PEF Region 11 Coordinator Bernadette O’Connor said, “It was quite an experience to hear from women leaders from all over the world. What really touched me were the personal stories of what women face on their jobs. It is a common struggle of women in workplaces worldwide against discrimination, sexual harassment, abuse and exploitation.”

“We heard from a young lady from Nigeria whose comments were very intense and touching,” O’Connor said. “And a speaker from England told women to “think like a man.”

O’Connor said she was inspired to join with this diverse group at the rally calling for women and activists throughout the world to rise up, demand equal rights and respect, and form powerful bonds of solidarity.

“Our message was, ‘Be respected and be respectful!’

PEF Trustee Jeanette Santos said that hearing from such a diverse group, she was struck by the many subtle abuses workers, especially women, may experience.

“The various forms of abuses within the labor workforce are not always detectable,” Santos said.  “However, it is those instances where it’s so covert and camouflaged, they go undetected and unaddressed. During this ‘Me Too’ movement, it is imperative for women to unite and voice these concerns and issues.”

For PEF Executive Board member Scarlett Ahmed, council leader of PEF Division 245 at the state Labor Department, the morning reception made a strong impression as she met with and heard from women activists from many continents and countries.

“I realized that all over the world there’s an attack on public services that affects women, both because they rely on public services and because they are often the ones with the job of providing public services,” Ahmed said. “It was refreshing to hear such honest discussion and people facing reality. We heard from other union activists like us. In America we have an image of labor activists as working-class men, but now I see it’s often the women who are on the front lines, and we should support them.”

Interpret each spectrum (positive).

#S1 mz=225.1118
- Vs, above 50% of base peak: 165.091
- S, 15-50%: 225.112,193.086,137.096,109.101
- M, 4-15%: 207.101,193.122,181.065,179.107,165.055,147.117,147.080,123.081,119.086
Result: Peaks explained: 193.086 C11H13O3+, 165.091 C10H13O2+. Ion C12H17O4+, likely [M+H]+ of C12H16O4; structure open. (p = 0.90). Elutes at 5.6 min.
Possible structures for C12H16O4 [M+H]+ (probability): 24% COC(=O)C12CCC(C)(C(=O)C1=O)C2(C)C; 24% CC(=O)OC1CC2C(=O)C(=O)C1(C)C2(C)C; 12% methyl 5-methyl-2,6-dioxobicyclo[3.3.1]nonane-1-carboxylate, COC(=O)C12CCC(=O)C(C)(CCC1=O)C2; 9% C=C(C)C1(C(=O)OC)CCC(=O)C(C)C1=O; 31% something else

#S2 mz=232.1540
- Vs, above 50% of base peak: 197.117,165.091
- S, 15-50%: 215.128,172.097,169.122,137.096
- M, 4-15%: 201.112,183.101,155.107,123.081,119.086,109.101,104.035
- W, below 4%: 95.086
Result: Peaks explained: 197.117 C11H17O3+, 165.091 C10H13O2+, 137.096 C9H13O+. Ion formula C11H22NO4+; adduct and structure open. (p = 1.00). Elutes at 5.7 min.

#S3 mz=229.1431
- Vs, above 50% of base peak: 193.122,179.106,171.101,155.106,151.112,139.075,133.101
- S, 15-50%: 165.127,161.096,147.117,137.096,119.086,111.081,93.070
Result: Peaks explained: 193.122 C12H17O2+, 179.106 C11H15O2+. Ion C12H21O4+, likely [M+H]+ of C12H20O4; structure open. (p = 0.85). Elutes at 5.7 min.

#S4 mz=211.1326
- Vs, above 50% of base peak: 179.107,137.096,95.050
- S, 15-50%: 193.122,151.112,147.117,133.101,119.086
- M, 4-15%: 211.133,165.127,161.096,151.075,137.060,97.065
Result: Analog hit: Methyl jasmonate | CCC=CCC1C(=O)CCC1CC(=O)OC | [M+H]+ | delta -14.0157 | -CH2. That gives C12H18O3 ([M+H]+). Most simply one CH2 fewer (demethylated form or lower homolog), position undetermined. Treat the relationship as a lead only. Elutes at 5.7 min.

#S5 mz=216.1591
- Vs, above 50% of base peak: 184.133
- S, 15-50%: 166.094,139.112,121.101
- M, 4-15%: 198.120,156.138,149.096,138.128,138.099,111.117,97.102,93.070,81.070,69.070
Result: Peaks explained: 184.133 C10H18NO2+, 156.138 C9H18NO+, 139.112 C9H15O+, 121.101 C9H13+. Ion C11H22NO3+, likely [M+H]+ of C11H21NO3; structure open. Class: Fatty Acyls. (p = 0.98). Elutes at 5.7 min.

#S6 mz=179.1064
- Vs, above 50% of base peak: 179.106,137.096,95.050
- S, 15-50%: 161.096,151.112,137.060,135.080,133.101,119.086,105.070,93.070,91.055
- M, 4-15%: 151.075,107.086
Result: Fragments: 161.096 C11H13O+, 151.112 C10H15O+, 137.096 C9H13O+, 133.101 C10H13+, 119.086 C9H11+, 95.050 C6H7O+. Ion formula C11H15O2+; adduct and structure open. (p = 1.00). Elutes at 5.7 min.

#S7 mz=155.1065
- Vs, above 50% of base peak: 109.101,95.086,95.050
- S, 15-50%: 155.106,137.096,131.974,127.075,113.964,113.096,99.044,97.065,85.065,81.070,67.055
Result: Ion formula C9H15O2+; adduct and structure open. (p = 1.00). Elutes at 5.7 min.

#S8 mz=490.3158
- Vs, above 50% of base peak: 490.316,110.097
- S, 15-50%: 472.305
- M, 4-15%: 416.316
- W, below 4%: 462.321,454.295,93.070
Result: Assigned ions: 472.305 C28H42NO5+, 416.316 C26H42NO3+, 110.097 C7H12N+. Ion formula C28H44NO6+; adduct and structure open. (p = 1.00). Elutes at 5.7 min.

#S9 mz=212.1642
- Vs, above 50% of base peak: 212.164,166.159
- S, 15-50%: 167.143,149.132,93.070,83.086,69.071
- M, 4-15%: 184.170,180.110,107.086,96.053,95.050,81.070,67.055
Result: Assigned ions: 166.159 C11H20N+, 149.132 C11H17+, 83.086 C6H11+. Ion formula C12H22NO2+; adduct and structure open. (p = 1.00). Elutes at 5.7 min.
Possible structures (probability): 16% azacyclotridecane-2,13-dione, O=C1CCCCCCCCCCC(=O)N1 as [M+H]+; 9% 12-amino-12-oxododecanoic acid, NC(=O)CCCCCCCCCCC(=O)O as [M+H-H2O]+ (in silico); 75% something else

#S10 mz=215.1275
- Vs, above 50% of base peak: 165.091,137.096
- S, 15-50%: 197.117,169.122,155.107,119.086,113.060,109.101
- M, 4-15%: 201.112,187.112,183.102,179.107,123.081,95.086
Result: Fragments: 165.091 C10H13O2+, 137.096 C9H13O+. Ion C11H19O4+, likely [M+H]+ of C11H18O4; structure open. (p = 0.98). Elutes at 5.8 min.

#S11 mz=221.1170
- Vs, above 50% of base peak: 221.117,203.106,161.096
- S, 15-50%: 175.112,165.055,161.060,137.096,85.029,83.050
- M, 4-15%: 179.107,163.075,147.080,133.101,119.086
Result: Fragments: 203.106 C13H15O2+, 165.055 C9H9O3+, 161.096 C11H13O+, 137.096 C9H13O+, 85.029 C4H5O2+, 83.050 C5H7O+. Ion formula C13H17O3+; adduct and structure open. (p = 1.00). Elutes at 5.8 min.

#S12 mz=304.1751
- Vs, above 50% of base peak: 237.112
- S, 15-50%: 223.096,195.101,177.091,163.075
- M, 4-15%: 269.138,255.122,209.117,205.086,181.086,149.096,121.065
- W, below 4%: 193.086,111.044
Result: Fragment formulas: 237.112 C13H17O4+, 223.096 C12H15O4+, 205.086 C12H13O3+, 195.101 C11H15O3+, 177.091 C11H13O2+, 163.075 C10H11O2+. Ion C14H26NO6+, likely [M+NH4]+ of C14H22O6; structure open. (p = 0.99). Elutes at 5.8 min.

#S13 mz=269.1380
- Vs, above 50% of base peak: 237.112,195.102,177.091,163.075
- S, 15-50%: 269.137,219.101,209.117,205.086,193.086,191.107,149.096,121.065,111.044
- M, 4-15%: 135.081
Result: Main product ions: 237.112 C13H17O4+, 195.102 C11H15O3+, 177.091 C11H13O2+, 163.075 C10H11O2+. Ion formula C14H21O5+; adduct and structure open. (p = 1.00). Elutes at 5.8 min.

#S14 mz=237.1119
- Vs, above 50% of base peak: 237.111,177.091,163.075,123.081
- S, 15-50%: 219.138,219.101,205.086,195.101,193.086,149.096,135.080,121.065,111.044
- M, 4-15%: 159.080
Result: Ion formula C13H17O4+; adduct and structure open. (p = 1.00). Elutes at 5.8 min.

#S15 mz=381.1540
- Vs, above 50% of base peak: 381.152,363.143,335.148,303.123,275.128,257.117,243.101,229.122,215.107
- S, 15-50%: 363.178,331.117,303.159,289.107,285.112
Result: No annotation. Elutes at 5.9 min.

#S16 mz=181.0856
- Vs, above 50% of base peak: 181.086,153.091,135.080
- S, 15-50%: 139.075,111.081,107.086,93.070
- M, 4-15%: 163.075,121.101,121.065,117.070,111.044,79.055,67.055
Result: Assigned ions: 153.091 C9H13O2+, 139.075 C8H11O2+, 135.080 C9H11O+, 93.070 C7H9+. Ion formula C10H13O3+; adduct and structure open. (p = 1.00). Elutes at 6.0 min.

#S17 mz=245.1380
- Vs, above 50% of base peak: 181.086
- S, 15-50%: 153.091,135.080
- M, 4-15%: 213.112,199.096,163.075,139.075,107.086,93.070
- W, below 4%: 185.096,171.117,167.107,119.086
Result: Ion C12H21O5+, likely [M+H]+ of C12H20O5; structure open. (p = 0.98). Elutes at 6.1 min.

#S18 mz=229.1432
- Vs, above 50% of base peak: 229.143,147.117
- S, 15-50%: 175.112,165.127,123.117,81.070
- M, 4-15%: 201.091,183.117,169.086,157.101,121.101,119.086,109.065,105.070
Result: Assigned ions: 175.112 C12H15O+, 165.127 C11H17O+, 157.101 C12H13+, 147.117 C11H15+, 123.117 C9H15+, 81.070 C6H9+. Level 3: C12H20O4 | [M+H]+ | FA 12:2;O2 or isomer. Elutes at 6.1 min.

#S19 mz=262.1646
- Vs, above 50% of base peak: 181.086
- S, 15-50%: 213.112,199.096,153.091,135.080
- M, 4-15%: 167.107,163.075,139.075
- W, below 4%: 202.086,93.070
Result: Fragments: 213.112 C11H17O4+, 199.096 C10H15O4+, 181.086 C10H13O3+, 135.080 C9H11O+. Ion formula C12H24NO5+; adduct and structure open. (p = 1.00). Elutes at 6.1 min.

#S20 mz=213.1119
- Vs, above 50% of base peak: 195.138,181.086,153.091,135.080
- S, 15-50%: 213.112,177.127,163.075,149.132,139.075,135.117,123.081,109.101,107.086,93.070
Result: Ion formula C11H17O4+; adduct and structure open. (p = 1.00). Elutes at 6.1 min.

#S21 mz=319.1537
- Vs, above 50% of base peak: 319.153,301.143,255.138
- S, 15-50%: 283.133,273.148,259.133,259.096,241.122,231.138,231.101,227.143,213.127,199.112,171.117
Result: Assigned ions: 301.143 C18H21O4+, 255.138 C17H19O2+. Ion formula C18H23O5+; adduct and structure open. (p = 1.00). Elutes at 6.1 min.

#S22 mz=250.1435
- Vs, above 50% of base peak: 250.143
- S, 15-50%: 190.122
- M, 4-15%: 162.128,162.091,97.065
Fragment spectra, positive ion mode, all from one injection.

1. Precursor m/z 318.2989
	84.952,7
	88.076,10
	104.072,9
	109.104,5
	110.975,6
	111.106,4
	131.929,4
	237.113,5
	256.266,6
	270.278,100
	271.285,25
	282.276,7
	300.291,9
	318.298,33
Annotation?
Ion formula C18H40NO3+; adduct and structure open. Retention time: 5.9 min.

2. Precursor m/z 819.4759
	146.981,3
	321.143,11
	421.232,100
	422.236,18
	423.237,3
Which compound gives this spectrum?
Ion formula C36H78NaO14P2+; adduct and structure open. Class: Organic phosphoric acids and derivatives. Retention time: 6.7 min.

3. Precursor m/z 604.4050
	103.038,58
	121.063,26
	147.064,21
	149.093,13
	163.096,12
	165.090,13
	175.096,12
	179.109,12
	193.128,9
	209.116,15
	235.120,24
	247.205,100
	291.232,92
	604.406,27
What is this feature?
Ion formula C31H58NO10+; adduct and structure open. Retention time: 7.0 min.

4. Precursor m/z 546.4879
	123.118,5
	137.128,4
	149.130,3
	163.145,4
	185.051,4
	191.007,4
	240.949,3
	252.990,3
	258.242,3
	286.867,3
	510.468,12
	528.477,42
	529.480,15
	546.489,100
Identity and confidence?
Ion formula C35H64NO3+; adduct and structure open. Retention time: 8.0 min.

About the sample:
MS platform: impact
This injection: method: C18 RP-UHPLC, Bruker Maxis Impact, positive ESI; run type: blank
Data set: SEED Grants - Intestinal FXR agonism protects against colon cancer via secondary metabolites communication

Ahmed said she enjoyed speaking at lunch with women from a Workers Center in the United Kingdom about the strong fight women in Glasgow, Scotland put up for fair pay.

“They didn’t stop at just demanding fair new pay rates. They demanded fair back pay,” Ahmed said.

She recalled hearing women from Brazil talk about recent government actions there that seem to deliberately disadvantage LGBTQ citizens and women.

Ahmed said she found it both “meaningful and frustrating” to hear about so many courageous struggles. “It touched me, but it also enraged me because I felt helpless to change it. I realize it is fascism that’s rising everywhere. It is very apparent.”

As she heard about workplace safety and health issues that unions and women are facing in many countries, Ahmed said she thought of the coming March 25 anniversary of the 1911 Triangle Shirtwaist Factory fire in Manhattan that took the lives of 145 workers, nearly all young women and girls who were locked in and could not escape.

“So much of the clothing we buy and wear now comes from Asian countries, where they continue to have similar tragedies,” Ahmed said. “America has just outsourced the problem. I think we dehumanize people because they are undocumented or from other places and cultures, so their suffering doesn’t matter as much to us.

“The work for all of us should be solidarity.”